When you pay up for certified-organic eggs, do you picture a flock of hens scratching outdoors in the grass? If so, I’m here with a sobering reminder: As I reported in 2015, under the letter of organic code, which is developed and enforced by the US Department of Agriculture, organically managed hens often spend most of their time in large indoor barns, so long as they have access to raised “sun porches” that allow them to to touch neither dirt nor grass.
New requirements developed toward the end of the Obama administration would have changed that. The Organic Livestock and Poultry Practices rules would have required that farmers “provide animals with daily access to the outdoors and that outdoor areas include vegetation and/or soil.” The new setup “does not allow enclosed porches to be considered outdoors or to meet the requirement for outdoor access,” the USDA stated in January 2017.
The rules were set to go into effect in May. But on Monday, President Donald Trump’s USDA nixed them.
“The organic industry’s continued growth domestically and globally shows that consumers trust the current approach that balances consumer expectations and the needs of organic producers and handlers,” USDA Marketing and Regulatory Program undersecretary Greg Ibach stated.
The Trump administration appears to have had it in for the new rules from the start. Before Monday’s decision to nullify the requirements, the USDA had delayed their implementation at least three times. The United Egg Producers, the trade group represents the egg industry’s largest players, praised the latest decision. The Organic Trade Association, meanwhile, has a lawsuit pending that seeks to force the USDA to implement the rules.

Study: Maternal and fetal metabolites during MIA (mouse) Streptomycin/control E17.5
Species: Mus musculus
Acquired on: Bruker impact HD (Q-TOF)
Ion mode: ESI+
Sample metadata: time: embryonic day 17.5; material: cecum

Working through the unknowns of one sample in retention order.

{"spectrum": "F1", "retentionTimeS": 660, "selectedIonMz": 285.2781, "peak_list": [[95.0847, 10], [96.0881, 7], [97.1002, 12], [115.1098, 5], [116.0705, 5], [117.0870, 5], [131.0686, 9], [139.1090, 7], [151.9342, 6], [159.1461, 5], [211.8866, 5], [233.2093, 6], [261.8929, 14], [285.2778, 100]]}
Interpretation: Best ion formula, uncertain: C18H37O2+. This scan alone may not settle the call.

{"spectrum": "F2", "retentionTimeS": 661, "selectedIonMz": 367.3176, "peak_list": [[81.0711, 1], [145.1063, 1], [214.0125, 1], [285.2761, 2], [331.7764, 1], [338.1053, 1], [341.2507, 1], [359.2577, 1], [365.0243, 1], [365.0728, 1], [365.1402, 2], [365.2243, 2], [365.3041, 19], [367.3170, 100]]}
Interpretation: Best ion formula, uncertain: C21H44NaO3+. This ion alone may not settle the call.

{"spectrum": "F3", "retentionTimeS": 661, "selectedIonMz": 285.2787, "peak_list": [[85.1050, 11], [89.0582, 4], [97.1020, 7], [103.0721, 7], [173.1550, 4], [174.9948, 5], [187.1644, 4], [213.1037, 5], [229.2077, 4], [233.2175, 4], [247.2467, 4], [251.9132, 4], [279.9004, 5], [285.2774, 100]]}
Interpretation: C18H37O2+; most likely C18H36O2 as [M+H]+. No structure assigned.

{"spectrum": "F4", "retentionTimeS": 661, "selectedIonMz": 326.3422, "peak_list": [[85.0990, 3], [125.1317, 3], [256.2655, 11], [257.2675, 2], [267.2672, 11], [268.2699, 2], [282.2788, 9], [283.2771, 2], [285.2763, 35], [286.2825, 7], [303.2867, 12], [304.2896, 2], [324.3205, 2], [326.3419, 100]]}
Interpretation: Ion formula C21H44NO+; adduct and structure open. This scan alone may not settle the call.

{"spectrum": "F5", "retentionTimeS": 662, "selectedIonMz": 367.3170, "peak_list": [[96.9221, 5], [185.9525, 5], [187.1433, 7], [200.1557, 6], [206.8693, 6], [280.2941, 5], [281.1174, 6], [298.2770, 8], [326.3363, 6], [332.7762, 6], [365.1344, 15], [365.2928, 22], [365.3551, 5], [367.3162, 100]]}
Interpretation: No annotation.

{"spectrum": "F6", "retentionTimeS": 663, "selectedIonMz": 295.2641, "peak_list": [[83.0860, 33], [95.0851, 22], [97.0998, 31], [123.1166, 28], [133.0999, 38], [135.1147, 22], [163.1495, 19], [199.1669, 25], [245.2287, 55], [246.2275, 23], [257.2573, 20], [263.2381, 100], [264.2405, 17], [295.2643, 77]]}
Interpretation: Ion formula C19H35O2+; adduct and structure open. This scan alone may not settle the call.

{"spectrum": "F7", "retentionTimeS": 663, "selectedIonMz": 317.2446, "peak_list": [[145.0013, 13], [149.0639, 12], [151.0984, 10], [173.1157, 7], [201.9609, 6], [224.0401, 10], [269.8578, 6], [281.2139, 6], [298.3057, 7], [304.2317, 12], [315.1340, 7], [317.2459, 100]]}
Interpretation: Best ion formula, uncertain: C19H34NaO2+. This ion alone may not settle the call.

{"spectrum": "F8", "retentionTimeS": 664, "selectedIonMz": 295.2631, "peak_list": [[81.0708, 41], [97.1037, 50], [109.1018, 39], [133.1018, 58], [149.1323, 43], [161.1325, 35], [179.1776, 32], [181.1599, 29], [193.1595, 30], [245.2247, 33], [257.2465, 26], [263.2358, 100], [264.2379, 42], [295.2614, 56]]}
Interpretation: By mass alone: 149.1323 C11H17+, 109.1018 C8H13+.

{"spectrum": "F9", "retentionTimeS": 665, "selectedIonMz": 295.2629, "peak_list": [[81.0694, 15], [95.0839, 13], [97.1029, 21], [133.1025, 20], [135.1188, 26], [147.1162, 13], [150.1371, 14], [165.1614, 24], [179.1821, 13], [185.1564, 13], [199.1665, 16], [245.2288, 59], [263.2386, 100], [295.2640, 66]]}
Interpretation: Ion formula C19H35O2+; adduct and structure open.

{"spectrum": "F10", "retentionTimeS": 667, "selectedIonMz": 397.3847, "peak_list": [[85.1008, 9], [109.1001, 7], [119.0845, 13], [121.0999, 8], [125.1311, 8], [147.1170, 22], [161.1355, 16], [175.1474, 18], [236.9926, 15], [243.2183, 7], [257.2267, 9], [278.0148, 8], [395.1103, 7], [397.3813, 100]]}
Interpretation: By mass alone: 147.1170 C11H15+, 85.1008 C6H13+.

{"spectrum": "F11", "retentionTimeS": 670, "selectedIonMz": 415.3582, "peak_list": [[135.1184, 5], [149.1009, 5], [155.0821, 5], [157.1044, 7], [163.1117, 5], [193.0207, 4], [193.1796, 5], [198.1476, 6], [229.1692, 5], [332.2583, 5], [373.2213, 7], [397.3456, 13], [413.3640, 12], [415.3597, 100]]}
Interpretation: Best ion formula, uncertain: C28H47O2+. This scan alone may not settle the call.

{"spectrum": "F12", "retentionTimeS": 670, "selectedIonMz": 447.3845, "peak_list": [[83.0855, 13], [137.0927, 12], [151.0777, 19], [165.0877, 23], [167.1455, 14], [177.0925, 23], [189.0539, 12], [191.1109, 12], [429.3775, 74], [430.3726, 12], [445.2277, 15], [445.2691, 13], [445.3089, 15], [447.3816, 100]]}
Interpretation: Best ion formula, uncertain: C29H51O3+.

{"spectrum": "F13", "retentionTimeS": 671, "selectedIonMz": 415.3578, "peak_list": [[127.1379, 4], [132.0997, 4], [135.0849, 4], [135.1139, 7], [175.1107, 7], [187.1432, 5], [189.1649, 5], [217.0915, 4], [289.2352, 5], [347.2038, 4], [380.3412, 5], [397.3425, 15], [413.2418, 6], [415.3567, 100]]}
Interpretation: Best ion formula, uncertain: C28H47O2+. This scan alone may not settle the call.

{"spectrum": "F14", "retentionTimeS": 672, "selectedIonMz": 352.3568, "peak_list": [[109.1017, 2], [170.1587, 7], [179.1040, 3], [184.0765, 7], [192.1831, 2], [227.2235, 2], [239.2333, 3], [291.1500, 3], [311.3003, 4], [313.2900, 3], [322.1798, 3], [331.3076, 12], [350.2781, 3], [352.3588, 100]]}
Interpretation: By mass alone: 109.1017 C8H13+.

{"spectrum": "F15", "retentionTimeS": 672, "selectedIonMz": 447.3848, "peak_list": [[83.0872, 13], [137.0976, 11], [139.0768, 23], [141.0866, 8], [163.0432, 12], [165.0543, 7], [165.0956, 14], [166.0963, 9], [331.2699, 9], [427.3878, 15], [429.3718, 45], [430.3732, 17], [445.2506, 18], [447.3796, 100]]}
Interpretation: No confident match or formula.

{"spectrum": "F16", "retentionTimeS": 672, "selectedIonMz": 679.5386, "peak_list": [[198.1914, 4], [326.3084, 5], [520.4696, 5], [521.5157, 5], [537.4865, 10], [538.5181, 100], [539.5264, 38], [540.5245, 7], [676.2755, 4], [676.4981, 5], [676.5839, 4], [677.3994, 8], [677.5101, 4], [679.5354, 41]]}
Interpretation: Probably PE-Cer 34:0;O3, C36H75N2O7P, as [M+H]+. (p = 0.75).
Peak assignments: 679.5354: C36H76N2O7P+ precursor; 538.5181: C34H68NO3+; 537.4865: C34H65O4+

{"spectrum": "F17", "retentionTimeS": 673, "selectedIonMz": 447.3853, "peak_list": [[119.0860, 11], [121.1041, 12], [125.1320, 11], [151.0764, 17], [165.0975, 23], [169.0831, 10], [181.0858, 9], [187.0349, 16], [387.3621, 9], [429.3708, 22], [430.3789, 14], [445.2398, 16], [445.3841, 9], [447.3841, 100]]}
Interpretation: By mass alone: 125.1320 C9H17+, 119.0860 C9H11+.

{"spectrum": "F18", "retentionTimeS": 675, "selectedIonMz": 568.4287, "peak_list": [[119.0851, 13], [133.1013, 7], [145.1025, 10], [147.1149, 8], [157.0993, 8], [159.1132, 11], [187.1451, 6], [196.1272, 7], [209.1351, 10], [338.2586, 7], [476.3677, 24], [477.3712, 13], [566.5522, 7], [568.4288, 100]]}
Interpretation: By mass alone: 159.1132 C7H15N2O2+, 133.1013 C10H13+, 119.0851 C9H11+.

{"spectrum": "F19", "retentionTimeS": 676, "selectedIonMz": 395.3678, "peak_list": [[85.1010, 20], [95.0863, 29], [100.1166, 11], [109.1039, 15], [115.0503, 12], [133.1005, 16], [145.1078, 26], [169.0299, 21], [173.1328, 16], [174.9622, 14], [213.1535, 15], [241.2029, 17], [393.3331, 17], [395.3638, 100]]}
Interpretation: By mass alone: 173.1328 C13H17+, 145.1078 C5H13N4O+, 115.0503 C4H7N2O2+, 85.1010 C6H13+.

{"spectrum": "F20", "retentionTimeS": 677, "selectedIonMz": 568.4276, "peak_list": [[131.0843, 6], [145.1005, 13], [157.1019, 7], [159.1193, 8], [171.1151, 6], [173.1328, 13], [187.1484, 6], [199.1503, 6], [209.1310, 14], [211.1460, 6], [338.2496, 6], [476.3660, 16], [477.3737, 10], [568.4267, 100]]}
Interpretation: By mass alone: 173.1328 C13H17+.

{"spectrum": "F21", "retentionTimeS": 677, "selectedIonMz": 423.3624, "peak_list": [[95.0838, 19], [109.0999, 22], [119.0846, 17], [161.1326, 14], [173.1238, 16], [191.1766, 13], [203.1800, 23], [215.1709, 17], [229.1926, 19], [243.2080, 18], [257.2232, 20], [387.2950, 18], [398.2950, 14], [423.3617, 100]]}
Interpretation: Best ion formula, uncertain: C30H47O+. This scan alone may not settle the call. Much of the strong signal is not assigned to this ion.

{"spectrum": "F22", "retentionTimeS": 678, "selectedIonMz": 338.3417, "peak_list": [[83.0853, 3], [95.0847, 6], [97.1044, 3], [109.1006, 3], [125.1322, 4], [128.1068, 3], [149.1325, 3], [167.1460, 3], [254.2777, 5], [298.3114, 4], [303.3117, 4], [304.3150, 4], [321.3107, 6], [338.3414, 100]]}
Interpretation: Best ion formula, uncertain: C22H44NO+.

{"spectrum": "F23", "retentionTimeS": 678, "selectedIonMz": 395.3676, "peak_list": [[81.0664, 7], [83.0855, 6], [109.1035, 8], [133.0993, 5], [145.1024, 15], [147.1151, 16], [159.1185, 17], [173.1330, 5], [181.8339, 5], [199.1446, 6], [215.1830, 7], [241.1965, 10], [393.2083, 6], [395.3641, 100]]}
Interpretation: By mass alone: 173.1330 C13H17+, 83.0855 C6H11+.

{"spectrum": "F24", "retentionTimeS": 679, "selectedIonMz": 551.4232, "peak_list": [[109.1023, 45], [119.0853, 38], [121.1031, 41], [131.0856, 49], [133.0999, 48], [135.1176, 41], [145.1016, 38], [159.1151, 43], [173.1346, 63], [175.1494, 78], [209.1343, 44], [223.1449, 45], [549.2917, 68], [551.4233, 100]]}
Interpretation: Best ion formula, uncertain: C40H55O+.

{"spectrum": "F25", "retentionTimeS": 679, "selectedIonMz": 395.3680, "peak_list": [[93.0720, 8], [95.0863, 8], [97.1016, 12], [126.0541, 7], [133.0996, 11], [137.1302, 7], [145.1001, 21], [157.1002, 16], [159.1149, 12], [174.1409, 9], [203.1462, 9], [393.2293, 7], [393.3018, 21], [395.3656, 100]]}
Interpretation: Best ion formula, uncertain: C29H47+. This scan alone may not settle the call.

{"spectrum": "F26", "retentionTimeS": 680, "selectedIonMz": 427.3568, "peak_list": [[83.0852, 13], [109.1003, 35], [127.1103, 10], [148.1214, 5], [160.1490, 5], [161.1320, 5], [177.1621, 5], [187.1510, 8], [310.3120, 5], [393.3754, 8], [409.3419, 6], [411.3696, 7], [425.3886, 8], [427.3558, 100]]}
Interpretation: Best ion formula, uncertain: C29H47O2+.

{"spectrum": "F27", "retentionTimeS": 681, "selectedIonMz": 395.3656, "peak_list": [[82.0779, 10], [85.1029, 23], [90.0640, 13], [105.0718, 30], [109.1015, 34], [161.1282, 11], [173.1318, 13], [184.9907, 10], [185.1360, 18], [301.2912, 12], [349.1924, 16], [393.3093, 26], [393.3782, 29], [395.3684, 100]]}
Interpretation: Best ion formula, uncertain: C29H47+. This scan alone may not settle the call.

The Organic Livestock and Poultry Practices rules would have also filled in other animal-welfare gaps on organic code. In a report last year, the Washington Post’s Peter Whoriskey found one large organic egg operation raising birds indoors at “more than three hens per square foot of floor space.” The new rules would have ensured at least one square foot per bird.
“Today’s announcement is a subversion of comprehensive federal animal welfare standards approved by the USDA, and it will prove crippling to family farmers all across the nation who treat their animals well and want to be able to market their products under an authentic ‘organic’ label,” the Humane Society of the United States said in a statement. “We are appalled by this action, and plan to mount a major effort to reverse a decision that will contribute to hollowing out rural communities and that will allow factory farmers to trick the public and sell their products at a premium under a deficient organic label.”